CHILD OF MY HEART
There is something almost too good to be true about Theresa, the introspective and unusually perceptive narrator who recalls the summer of her 15th year in this engaging, taut novel by McDermott (Charming Billy). Theresa's Irish-American "well-read but undereducated" parents have little money but plenty of foresight; when they see that their only daughter will be beautiful, they move to East Hampton, Long Island, summer playground of New York City's richest, in the hopes that Theresa's beauty will eventually win her a wealthy husband. Because she has a way with children and animals, her parents have long encouraged her to baby-sit and pet-sit as a way to meet and impress the right people. This particular summer, her favorite cousin, eight-year-old Daisy, tags along as Theresa cares for dogs, cats, neighbor kids and a toddler named Flora, the only child of a 70-year-old womanizing artist and his fourth trophy wife. Entirely self-involved, the artist does manage to look away from his canvas and mistress long enough to notice Theresa, who finds his attentions exciting. Early on, Theresa discovers a tragic secret of Daisy's that she decides to keep to herself, which gives the summer—and the book—a wistful, melancholy air. As the girls corral their charges, Theresa offers half-innocent, half-ironic comments on the vanities and topsy-turvy family lives of her employers. This is another charmer from McDermott; it's evocative, gently funny and resonant with a sense of impending loss, as all stories of youthful summers must be. There's a whisper of maudlin sentimentality throughout, but Theresa is so likable, and her observations so acute, that one easily forgives it. (Nov. 25)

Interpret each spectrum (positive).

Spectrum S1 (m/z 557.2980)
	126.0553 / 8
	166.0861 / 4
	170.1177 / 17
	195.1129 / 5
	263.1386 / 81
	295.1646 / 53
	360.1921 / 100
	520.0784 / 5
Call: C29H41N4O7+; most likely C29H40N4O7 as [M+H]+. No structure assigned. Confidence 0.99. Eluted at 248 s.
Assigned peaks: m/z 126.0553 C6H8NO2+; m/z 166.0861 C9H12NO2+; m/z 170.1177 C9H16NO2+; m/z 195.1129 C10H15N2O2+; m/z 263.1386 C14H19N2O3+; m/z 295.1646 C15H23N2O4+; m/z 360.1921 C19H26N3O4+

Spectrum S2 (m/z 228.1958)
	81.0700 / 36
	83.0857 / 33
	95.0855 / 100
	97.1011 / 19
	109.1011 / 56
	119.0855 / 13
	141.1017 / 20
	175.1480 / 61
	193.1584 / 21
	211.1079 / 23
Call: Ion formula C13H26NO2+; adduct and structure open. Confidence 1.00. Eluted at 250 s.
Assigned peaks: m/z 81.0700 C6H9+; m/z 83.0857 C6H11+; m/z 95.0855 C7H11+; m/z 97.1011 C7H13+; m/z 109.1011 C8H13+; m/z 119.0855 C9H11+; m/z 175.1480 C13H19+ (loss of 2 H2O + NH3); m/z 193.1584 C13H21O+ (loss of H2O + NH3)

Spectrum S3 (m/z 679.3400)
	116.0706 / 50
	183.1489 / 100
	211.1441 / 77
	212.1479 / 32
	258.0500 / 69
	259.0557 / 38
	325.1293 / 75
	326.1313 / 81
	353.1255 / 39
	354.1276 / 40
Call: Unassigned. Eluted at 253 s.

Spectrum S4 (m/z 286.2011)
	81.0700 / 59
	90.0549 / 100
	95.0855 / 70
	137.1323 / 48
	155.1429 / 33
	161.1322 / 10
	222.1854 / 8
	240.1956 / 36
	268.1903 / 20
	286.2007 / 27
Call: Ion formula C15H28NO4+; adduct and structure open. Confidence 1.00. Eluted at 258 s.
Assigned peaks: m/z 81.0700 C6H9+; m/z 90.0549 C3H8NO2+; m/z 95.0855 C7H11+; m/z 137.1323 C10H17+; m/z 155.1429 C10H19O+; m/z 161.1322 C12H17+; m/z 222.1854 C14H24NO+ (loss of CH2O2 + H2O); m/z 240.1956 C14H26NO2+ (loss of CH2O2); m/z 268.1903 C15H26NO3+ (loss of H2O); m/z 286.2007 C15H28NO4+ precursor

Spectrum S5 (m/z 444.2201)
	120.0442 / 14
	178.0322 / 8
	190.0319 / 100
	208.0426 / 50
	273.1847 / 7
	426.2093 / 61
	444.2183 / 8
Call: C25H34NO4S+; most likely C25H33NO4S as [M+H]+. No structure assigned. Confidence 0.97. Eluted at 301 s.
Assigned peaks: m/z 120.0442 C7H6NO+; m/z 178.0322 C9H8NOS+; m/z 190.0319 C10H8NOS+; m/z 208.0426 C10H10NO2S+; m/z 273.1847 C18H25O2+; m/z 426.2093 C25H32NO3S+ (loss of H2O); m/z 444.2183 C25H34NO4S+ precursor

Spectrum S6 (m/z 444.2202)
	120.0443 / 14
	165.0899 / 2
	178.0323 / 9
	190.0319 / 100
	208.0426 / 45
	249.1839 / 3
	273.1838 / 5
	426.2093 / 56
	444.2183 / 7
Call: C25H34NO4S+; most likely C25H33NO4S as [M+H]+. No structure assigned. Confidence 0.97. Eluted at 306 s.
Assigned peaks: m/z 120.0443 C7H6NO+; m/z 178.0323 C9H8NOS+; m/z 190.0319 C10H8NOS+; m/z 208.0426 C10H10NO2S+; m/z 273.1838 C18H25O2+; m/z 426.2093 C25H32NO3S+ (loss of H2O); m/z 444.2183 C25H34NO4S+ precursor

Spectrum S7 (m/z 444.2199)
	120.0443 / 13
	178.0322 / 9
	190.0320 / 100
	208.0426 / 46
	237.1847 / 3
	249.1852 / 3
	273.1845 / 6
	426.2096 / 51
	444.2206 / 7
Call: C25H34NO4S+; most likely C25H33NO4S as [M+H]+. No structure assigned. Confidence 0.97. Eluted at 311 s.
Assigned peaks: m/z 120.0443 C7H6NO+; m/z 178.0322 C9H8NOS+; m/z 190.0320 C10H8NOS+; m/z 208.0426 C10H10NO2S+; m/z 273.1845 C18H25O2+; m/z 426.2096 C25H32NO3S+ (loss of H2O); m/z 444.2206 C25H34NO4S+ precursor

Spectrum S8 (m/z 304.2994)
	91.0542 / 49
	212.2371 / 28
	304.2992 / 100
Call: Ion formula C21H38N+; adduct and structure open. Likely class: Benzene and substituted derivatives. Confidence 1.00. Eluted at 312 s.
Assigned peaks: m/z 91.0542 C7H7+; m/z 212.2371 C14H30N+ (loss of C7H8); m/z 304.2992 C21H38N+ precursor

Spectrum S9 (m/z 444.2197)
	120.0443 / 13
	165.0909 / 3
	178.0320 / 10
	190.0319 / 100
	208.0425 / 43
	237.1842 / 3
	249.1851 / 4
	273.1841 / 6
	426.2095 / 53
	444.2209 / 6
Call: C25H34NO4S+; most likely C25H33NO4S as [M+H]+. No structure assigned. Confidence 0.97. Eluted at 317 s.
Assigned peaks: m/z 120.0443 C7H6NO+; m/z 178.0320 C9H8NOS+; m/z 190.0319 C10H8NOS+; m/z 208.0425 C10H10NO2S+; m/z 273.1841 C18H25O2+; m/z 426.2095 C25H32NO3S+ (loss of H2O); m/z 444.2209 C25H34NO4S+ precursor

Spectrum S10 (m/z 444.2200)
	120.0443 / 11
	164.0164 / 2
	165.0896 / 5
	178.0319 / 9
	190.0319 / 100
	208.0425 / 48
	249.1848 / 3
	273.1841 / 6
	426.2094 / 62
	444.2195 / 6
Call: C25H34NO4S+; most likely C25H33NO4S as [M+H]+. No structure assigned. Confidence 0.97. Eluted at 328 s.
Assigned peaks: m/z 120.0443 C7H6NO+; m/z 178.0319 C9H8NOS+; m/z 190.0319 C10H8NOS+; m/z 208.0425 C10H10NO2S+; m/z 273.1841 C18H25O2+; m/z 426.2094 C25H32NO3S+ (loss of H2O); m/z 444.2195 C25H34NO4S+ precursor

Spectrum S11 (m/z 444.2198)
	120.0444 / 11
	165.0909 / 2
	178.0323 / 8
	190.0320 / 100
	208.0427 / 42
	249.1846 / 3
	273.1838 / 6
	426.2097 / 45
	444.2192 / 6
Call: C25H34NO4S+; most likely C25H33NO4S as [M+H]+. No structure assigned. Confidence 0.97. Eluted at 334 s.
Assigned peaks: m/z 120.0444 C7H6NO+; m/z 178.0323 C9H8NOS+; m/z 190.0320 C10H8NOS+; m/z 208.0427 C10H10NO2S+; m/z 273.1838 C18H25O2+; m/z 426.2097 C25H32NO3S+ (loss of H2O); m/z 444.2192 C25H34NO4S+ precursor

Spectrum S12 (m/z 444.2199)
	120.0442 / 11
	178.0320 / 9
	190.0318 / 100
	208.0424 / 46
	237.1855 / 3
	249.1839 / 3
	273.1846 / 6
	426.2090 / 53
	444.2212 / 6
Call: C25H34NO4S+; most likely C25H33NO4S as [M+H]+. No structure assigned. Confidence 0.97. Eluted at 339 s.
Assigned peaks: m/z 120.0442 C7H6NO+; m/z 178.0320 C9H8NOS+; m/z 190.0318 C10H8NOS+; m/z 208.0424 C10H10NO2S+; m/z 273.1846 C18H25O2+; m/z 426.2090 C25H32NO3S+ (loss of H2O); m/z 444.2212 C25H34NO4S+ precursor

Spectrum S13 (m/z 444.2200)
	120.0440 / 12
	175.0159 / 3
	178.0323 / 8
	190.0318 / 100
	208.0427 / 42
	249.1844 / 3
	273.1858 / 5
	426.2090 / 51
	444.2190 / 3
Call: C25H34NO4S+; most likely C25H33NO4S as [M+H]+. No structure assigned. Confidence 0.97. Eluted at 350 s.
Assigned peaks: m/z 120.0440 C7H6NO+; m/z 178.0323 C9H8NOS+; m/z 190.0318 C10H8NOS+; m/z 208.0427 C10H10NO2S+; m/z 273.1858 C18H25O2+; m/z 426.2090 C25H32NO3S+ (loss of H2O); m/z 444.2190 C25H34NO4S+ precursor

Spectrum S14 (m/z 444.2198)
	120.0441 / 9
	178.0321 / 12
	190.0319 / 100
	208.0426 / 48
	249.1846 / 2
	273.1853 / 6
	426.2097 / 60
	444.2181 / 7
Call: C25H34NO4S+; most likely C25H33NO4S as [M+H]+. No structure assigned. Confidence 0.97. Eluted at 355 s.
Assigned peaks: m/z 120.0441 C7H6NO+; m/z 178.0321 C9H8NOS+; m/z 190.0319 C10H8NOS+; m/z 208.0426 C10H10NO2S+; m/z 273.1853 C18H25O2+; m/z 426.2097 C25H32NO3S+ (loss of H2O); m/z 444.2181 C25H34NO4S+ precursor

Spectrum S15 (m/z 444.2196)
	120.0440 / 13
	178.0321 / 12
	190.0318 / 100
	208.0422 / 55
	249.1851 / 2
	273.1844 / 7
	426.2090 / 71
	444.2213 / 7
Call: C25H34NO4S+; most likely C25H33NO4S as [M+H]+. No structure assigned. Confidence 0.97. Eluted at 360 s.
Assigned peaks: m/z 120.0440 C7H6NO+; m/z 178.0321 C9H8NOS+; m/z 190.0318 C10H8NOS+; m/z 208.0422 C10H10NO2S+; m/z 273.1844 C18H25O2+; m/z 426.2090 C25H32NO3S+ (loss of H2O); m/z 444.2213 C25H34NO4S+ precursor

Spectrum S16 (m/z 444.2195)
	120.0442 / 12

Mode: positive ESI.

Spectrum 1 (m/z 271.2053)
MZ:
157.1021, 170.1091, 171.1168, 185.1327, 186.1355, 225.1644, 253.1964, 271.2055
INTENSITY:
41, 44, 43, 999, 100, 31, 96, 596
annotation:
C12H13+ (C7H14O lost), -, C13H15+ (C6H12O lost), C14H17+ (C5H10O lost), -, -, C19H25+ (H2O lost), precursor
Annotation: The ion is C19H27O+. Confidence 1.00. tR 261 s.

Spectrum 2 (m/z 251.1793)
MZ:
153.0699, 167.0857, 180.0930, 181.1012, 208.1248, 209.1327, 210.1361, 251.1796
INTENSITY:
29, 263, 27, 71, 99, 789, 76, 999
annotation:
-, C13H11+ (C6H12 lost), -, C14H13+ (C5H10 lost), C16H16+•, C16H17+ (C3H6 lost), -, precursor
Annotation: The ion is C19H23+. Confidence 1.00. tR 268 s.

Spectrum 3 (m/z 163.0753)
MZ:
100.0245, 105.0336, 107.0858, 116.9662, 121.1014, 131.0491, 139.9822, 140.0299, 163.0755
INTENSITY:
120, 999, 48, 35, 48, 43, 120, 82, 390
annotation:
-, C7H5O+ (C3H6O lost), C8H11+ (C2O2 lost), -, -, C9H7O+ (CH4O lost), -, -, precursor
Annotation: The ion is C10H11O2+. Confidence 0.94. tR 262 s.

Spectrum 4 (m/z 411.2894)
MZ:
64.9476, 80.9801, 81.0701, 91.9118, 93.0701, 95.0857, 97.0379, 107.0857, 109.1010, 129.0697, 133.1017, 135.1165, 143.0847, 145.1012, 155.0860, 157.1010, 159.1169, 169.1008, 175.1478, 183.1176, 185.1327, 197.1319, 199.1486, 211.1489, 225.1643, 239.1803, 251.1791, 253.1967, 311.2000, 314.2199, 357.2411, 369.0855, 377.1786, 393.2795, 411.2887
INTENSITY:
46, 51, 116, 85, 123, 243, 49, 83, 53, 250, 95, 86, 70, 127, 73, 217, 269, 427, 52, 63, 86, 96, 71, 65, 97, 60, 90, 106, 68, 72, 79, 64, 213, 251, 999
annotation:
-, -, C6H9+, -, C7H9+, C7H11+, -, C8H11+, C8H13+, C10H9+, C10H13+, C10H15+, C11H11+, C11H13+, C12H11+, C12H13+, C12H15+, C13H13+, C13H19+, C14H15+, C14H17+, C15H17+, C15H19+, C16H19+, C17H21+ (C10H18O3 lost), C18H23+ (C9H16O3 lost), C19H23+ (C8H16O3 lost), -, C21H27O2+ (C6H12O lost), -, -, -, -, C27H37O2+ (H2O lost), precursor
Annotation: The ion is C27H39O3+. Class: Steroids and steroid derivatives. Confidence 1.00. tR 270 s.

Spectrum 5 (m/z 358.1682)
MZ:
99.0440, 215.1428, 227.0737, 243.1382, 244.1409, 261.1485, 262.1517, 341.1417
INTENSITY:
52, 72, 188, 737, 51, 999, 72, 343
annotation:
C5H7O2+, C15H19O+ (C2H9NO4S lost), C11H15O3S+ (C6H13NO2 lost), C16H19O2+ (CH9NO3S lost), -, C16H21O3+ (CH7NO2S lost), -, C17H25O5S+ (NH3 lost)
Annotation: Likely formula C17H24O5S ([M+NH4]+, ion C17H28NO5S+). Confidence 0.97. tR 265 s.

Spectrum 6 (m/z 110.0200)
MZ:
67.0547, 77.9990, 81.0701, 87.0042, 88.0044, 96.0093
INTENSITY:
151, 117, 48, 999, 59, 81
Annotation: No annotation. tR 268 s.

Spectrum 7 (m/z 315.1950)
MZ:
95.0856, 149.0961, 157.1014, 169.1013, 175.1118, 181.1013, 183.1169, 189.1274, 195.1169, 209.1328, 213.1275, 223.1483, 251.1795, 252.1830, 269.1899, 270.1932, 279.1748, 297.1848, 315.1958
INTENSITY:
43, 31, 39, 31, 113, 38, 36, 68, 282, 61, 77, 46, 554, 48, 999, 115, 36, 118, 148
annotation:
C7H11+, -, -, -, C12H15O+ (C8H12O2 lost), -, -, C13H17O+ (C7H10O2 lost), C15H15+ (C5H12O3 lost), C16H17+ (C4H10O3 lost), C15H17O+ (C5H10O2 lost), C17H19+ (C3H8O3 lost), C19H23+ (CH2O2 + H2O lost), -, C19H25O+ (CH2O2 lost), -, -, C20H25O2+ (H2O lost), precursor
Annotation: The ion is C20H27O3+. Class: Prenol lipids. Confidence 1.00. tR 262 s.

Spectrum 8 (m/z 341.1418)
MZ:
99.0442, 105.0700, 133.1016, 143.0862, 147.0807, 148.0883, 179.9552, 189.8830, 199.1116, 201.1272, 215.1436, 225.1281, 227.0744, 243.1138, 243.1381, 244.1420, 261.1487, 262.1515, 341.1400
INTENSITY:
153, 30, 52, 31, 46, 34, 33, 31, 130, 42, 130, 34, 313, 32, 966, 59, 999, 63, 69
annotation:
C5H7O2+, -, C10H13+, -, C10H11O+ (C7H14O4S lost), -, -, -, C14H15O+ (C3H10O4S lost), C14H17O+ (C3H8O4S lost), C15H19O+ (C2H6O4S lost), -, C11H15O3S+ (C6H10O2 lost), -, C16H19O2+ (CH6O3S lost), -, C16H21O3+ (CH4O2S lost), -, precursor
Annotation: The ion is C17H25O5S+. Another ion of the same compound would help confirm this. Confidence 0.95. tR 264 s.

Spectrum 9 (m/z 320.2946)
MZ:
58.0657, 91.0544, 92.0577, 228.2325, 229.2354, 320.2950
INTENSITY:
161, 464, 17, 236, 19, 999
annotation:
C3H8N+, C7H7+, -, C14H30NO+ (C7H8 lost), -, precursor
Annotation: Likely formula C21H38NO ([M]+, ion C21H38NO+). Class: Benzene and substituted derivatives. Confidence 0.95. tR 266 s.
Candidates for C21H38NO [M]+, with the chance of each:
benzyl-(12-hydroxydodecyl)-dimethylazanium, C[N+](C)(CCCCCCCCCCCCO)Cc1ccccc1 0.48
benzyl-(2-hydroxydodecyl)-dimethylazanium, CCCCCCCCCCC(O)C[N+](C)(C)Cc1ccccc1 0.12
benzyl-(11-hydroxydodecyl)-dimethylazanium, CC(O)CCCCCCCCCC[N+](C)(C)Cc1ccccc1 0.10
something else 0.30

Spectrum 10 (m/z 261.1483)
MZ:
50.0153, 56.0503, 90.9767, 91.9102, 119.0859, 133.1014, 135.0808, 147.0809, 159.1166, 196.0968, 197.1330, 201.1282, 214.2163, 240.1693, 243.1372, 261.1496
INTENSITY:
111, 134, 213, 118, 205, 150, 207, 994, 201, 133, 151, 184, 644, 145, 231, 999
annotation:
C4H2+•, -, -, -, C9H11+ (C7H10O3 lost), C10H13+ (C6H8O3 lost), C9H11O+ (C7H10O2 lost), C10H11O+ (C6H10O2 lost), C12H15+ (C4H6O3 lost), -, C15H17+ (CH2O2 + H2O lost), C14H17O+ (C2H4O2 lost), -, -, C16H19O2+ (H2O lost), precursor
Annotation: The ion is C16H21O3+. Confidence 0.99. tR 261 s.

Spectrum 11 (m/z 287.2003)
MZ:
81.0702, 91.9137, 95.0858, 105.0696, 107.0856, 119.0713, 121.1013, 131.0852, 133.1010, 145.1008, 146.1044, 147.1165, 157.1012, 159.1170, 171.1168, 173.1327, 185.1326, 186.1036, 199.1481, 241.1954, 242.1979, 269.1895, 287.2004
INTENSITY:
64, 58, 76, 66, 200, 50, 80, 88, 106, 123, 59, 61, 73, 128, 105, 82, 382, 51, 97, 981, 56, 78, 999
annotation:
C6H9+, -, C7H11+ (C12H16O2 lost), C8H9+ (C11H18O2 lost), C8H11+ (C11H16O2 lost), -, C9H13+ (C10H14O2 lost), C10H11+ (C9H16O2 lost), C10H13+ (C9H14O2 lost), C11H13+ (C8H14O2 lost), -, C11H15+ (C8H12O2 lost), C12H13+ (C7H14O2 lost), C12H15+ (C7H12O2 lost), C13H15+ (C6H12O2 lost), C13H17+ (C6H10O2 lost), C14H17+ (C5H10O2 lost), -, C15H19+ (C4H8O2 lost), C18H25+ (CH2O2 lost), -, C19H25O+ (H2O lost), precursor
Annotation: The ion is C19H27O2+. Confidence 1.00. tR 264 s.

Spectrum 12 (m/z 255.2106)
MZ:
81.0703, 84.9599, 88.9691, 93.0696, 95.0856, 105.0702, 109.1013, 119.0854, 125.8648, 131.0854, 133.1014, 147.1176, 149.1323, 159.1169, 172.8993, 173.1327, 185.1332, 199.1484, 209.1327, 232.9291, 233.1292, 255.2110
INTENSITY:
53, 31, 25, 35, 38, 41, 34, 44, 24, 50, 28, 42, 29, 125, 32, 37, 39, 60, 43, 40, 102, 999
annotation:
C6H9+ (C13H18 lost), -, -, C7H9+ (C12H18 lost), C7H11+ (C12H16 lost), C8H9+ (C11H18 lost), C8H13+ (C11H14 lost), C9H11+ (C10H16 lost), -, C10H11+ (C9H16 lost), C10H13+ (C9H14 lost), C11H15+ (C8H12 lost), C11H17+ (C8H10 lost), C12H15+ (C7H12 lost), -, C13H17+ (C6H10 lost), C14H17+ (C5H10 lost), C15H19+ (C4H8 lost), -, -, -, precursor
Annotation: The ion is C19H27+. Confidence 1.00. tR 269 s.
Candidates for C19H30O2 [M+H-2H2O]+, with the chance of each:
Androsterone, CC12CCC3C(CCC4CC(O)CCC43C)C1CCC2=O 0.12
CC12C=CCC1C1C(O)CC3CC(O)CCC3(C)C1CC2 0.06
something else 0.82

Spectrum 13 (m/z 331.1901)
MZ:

Forecast:A tartly luscious lollipop-studded jacket makes this an enticing option for readers craving a taste of summer. McDermott fans will be thoroughly satisfied.